Cholecystokinin Knockout Mice Are Resistant to High-Fat Diet-Induced Obesity

Chun Min Lo, Alexandra King, Linda C. Samuelson, Tammy Lyn Kindel, Therese Rider, Ronald J. Jandacek, Helen E Raybould, Stephen C. Woods, Patrick Tso

Research output: Contribution to journalArticle

39 Scopus citations

Abstract

Background & Aims: Cholecystokinin (CCK) is a satiation peptide released during meals in response to lipid intake; it regulates pancreatic digestive enzymes that are required for absorption of nutrients. We proposed that mice with a disruption in the CCK gene (CCK knockout [CCK-KO] mice) that were fed a diet of 20% butter fat would have altered fat metabolism. Methods: We used quantitative magnetic resonance imaging to determine body composition and monitored food intake of CCK-KO mice using an automated measurement system. Intestinal fat absorption and energy expenditure were determined using a noninvasive assessment of intestinal fat absorption and an open circuit calorimeter, respectively. Results: After consuming a high-fat diet for 10 weeks, CCK-KO mice had reduced body weight gain and body fat mass and enlarged adipocytes, despite the same level of food intake as wild-type mice. CCK-KO mice also had defects in fat absorption, especially of long-chain saturated fatty acids, but pancreatic triglyceride lipase did not appear to have a role in the fat malabsorption. Energy expenditure was higher in CCK-KO than wild-type mice, and CCK-KO mice had greater oxidation of carbohydrates while on the high-fat diet. Plasma leptin levels in the CCK-KO mice fed the high-fat diet were markedly lower than in wild-type mice, although levels of insulin, gastric-inhibitory polypeptide, and glucagon-like peptide-1 were normal. Conclusions: CCK is involved in regulating the metabolic rate and is important for lipid absorption and control of body weight in mice placed on a high-fat diet.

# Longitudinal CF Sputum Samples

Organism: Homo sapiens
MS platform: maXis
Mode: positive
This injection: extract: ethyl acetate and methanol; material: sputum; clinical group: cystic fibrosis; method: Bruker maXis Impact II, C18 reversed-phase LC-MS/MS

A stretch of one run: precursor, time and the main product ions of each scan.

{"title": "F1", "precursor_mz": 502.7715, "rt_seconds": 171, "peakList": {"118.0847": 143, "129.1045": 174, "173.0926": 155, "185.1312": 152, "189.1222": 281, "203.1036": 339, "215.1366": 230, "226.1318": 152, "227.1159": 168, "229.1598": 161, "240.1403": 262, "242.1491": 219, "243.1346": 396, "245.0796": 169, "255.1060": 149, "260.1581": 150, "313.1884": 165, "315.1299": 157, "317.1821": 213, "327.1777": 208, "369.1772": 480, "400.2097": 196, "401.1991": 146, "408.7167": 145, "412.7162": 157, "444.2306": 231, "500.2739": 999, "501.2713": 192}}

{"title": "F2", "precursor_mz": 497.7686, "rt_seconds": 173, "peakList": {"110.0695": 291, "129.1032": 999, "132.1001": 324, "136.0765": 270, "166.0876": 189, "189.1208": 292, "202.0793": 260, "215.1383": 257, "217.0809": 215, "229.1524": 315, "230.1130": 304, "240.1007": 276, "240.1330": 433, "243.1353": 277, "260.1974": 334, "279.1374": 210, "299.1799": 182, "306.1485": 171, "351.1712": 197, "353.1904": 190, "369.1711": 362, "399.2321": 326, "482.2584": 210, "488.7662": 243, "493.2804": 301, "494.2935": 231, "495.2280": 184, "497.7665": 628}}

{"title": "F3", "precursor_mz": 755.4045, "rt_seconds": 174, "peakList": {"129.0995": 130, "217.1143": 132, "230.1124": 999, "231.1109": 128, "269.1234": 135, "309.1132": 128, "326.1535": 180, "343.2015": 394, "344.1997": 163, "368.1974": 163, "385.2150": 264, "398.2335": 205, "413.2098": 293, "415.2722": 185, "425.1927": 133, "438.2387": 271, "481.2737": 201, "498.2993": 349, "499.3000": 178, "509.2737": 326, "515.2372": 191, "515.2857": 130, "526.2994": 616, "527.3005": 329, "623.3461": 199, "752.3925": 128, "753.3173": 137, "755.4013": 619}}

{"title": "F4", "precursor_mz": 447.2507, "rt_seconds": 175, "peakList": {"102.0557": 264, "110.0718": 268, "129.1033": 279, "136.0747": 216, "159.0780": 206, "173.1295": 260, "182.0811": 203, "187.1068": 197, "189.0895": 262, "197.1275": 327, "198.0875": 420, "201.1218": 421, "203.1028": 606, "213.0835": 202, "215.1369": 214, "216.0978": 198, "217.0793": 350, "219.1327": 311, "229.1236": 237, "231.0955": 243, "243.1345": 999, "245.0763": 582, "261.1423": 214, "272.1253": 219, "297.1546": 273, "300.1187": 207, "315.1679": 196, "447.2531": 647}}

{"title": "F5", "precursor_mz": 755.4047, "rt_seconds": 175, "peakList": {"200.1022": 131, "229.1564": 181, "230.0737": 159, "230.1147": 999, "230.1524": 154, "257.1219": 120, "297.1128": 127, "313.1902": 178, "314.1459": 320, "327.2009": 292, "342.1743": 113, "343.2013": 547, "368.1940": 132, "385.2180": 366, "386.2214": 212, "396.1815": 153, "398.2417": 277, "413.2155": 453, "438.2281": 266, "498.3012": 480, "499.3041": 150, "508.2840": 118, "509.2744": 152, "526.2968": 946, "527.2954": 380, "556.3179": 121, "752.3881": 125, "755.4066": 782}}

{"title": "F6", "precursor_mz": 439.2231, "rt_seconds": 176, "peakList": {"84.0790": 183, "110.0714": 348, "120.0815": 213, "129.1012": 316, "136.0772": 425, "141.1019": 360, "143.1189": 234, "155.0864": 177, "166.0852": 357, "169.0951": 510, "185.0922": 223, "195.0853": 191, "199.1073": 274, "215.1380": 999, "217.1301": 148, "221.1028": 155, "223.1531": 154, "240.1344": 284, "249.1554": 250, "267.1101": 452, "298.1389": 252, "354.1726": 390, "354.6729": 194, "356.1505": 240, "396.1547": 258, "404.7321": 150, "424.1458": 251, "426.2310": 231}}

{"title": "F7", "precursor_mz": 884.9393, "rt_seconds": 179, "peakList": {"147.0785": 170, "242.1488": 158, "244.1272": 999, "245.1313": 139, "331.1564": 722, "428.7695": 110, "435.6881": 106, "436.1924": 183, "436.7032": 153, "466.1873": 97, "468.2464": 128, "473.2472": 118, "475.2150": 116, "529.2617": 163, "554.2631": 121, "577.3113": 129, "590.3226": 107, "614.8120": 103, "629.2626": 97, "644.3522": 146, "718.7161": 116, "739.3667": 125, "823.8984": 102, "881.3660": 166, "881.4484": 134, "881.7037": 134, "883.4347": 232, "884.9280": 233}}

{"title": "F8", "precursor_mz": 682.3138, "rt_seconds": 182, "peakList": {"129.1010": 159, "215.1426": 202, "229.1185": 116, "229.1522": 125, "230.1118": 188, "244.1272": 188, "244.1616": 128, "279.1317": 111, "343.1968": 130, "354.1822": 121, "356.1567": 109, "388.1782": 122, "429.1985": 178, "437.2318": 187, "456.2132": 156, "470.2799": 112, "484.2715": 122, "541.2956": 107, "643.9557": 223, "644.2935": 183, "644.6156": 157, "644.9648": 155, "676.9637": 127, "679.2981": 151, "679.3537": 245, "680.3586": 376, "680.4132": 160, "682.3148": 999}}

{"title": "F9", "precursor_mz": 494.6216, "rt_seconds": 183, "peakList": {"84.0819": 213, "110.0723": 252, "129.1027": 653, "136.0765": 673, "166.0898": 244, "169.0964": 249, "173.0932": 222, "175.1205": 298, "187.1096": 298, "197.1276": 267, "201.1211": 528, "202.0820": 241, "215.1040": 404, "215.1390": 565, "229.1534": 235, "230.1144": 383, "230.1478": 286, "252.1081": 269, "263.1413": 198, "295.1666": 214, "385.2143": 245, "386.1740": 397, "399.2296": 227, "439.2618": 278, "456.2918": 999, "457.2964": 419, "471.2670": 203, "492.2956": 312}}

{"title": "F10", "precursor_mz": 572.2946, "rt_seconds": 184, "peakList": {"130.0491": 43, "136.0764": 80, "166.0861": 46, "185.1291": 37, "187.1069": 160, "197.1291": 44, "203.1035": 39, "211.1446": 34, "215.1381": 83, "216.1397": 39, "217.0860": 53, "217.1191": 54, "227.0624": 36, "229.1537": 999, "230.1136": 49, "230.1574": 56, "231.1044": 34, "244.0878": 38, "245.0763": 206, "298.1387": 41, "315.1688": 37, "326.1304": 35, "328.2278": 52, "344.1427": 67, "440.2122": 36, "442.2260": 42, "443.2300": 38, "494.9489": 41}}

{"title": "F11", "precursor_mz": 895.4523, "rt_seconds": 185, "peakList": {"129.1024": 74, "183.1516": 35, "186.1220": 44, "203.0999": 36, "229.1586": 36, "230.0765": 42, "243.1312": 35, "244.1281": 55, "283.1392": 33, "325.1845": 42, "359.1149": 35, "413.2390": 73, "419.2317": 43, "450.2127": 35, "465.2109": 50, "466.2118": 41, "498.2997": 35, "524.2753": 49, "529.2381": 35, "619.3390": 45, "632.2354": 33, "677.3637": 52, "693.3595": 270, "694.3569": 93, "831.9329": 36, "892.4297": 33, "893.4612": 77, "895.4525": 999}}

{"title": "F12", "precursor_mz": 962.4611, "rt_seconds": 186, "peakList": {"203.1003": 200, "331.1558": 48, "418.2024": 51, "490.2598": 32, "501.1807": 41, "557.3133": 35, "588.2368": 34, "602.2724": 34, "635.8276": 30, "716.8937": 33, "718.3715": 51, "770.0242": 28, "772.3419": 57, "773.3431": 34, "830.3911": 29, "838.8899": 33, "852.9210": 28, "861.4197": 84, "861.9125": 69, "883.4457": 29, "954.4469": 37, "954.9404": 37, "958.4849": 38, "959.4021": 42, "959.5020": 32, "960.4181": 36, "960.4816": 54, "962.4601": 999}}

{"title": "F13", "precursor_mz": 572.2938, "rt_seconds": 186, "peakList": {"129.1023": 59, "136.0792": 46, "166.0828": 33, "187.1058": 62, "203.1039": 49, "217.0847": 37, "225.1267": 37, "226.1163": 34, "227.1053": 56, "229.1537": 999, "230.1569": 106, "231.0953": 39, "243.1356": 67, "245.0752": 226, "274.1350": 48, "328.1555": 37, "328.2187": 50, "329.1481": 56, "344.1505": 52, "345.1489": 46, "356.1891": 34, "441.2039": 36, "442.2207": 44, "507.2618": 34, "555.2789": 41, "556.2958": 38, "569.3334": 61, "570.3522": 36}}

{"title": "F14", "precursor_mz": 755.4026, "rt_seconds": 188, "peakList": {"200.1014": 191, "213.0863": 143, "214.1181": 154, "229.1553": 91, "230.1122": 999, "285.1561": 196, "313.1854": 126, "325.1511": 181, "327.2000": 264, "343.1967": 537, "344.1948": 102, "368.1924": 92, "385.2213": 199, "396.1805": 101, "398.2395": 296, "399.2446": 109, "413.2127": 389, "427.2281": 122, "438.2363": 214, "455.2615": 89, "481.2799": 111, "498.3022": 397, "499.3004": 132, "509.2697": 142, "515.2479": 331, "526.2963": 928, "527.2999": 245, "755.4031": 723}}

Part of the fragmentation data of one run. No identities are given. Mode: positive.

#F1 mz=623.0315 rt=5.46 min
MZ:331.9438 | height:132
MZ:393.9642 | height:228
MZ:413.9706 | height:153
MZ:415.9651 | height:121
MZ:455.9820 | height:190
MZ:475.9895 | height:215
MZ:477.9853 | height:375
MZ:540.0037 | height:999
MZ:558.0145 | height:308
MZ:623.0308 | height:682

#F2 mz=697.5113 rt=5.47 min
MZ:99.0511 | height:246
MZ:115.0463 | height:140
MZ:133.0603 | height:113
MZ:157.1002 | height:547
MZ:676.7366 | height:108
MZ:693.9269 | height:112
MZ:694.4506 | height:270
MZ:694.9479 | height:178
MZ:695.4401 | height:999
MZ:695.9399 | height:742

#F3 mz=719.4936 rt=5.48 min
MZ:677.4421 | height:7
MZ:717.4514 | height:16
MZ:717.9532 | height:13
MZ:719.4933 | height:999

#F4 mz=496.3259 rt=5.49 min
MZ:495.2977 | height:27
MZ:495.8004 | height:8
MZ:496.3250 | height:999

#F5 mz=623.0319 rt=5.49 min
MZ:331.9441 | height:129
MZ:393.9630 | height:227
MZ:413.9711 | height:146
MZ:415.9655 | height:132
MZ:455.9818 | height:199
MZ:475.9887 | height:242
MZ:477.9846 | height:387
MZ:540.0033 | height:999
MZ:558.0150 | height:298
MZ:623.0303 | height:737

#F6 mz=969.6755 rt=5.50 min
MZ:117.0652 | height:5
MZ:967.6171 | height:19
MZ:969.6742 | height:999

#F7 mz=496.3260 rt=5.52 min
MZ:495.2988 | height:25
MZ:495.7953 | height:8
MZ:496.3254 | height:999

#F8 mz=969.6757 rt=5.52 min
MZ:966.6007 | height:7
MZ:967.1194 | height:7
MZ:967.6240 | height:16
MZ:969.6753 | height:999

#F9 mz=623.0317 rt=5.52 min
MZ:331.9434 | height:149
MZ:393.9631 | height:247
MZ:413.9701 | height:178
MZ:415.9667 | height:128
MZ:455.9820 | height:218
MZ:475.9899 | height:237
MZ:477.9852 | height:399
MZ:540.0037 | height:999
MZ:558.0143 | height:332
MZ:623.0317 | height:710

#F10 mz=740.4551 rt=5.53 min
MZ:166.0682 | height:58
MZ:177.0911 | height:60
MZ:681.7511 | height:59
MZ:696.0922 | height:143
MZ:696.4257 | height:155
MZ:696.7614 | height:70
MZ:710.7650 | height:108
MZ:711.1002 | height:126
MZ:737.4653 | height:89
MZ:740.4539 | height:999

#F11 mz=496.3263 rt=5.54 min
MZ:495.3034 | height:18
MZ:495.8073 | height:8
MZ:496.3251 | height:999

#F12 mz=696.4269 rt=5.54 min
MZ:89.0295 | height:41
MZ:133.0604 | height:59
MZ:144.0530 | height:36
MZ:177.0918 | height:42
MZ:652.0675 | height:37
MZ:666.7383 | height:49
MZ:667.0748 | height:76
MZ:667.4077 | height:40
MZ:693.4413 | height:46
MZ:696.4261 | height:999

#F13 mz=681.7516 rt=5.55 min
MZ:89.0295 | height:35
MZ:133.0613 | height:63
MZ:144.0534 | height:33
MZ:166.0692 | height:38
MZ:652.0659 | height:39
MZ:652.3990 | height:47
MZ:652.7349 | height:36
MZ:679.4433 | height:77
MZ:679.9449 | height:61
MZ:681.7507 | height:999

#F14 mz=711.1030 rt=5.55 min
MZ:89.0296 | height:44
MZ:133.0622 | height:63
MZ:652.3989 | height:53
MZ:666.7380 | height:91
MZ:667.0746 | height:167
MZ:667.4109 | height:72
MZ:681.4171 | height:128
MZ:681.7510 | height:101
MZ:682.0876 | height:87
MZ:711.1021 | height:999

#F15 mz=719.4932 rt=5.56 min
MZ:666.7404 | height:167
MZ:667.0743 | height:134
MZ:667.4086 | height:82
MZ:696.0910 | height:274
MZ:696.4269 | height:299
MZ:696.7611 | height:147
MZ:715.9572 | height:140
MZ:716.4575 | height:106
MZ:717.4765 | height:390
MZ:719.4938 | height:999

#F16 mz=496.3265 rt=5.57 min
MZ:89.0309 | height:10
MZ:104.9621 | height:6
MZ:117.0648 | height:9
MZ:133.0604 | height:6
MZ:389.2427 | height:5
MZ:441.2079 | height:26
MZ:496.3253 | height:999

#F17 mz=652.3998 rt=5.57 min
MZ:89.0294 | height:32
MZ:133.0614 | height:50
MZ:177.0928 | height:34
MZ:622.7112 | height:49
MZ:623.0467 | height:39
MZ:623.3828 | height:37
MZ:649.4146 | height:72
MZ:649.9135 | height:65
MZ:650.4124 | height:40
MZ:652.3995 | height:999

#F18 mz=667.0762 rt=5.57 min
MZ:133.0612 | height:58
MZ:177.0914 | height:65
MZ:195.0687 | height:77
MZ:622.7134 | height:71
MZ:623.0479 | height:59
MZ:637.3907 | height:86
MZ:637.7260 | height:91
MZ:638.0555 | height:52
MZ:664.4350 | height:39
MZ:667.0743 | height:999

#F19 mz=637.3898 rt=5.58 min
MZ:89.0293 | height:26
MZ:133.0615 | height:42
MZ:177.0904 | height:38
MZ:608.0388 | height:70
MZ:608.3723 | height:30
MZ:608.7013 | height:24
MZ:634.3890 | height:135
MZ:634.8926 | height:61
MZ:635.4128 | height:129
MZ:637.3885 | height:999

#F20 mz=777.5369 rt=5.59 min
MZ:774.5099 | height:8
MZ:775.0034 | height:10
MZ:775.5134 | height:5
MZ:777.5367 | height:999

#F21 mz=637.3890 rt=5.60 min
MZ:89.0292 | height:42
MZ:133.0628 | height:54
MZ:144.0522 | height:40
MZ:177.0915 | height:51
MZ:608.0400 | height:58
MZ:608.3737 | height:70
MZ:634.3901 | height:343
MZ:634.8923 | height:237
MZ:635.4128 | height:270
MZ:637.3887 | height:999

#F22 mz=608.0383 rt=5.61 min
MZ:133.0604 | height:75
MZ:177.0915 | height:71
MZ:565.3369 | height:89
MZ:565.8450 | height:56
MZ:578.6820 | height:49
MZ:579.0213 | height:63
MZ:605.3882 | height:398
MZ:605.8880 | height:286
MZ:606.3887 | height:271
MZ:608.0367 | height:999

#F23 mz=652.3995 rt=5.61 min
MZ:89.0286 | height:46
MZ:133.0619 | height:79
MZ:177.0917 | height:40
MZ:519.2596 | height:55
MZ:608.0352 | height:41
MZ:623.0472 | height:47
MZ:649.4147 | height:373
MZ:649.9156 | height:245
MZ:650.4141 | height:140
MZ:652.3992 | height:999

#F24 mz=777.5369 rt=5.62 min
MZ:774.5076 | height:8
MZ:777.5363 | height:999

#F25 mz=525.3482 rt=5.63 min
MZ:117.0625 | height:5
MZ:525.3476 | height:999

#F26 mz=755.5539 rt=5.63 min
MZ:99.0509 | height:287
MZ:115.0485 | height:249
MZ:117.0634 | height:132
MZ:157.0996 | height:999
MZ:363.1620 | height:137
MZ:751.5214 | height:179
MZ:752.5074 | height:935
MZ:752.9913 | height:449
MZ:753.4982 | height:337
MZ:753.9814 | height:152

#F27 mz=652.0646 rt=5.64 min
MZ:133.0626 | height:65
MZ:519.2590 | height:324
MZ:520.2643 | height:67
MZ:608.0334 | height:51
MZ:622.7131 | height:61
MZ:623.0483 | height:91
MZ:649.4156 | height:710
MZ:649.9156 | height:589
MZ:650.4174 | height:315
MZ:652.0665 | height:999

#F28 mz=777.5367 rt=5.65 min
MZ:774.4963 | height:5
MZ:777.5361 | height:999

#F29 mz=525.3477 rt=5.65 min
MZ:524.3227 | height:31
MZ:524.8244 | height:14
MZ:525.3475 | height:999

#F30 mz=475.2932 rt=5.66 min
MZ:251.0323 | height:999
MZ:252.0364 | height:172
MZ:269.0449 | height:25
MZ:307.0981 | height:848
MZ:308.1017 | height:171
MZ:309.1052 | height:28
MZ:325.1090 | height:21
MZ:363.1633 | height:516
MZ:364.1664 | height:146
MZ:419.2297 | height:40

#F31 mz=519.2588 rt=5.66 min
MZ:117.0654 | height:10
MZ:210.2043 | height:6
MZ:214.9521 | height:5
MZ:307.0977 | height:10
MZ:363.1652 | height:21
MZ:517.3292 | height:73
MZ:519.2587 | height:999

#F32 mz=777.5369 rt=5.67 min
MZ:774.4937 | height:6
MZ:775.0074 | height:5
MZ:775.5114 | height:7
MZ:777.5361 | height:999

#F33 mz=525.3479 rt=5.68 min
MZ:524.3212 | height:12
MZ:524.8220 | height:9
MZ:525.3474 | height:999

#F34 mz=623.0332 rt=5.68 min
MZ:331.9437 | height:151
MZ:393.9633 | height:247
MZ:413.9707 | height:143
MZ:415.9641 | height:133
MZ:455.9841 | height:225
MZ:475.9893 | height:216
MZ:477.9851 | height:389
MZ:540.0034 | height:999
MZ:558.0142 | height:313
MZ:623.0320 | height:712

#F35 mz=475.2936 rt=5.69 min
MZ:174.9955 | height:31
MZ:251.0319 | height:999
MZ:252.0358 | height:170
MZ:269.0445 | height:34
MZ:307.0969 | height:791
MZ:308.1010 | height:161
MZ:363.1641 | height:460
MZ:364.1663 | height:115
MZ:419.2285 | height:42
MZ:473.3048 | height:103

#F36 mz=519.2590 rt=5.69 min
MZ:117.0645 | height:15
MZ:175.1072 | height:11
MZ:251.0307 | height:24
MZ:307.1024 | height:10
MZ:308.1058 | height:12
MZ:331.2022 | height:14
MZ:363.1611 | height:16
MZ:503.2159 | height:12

Original languageEnglish (US)
Pages (from-to)1997-2005
Number of pages9
JournalGastroenterology
Volume138
Issue number5
DOIs
StatePublished - May 2010

Keywords

  • CCK Receptor
  • Cholecystokinin
  • Fat Absorption
  • Indirect Calorimetry

ASJC Scopus subject areas

  • Gastroenterology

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    Lo, C. M., King, A., Samuelson, L. C., Kindel, T. L., Rider, T., Jandacek, R. J., Raybould, H. E., Woods, S. C., & Tso, P. (2010). Cholecystokinin Knockout Mice Are Resistant to High-Fat Diet-Induced Obesity. Gastroenterology, 138(5), 1997-2005. https://doi.org/10.1053/j.gastro.2010.01.044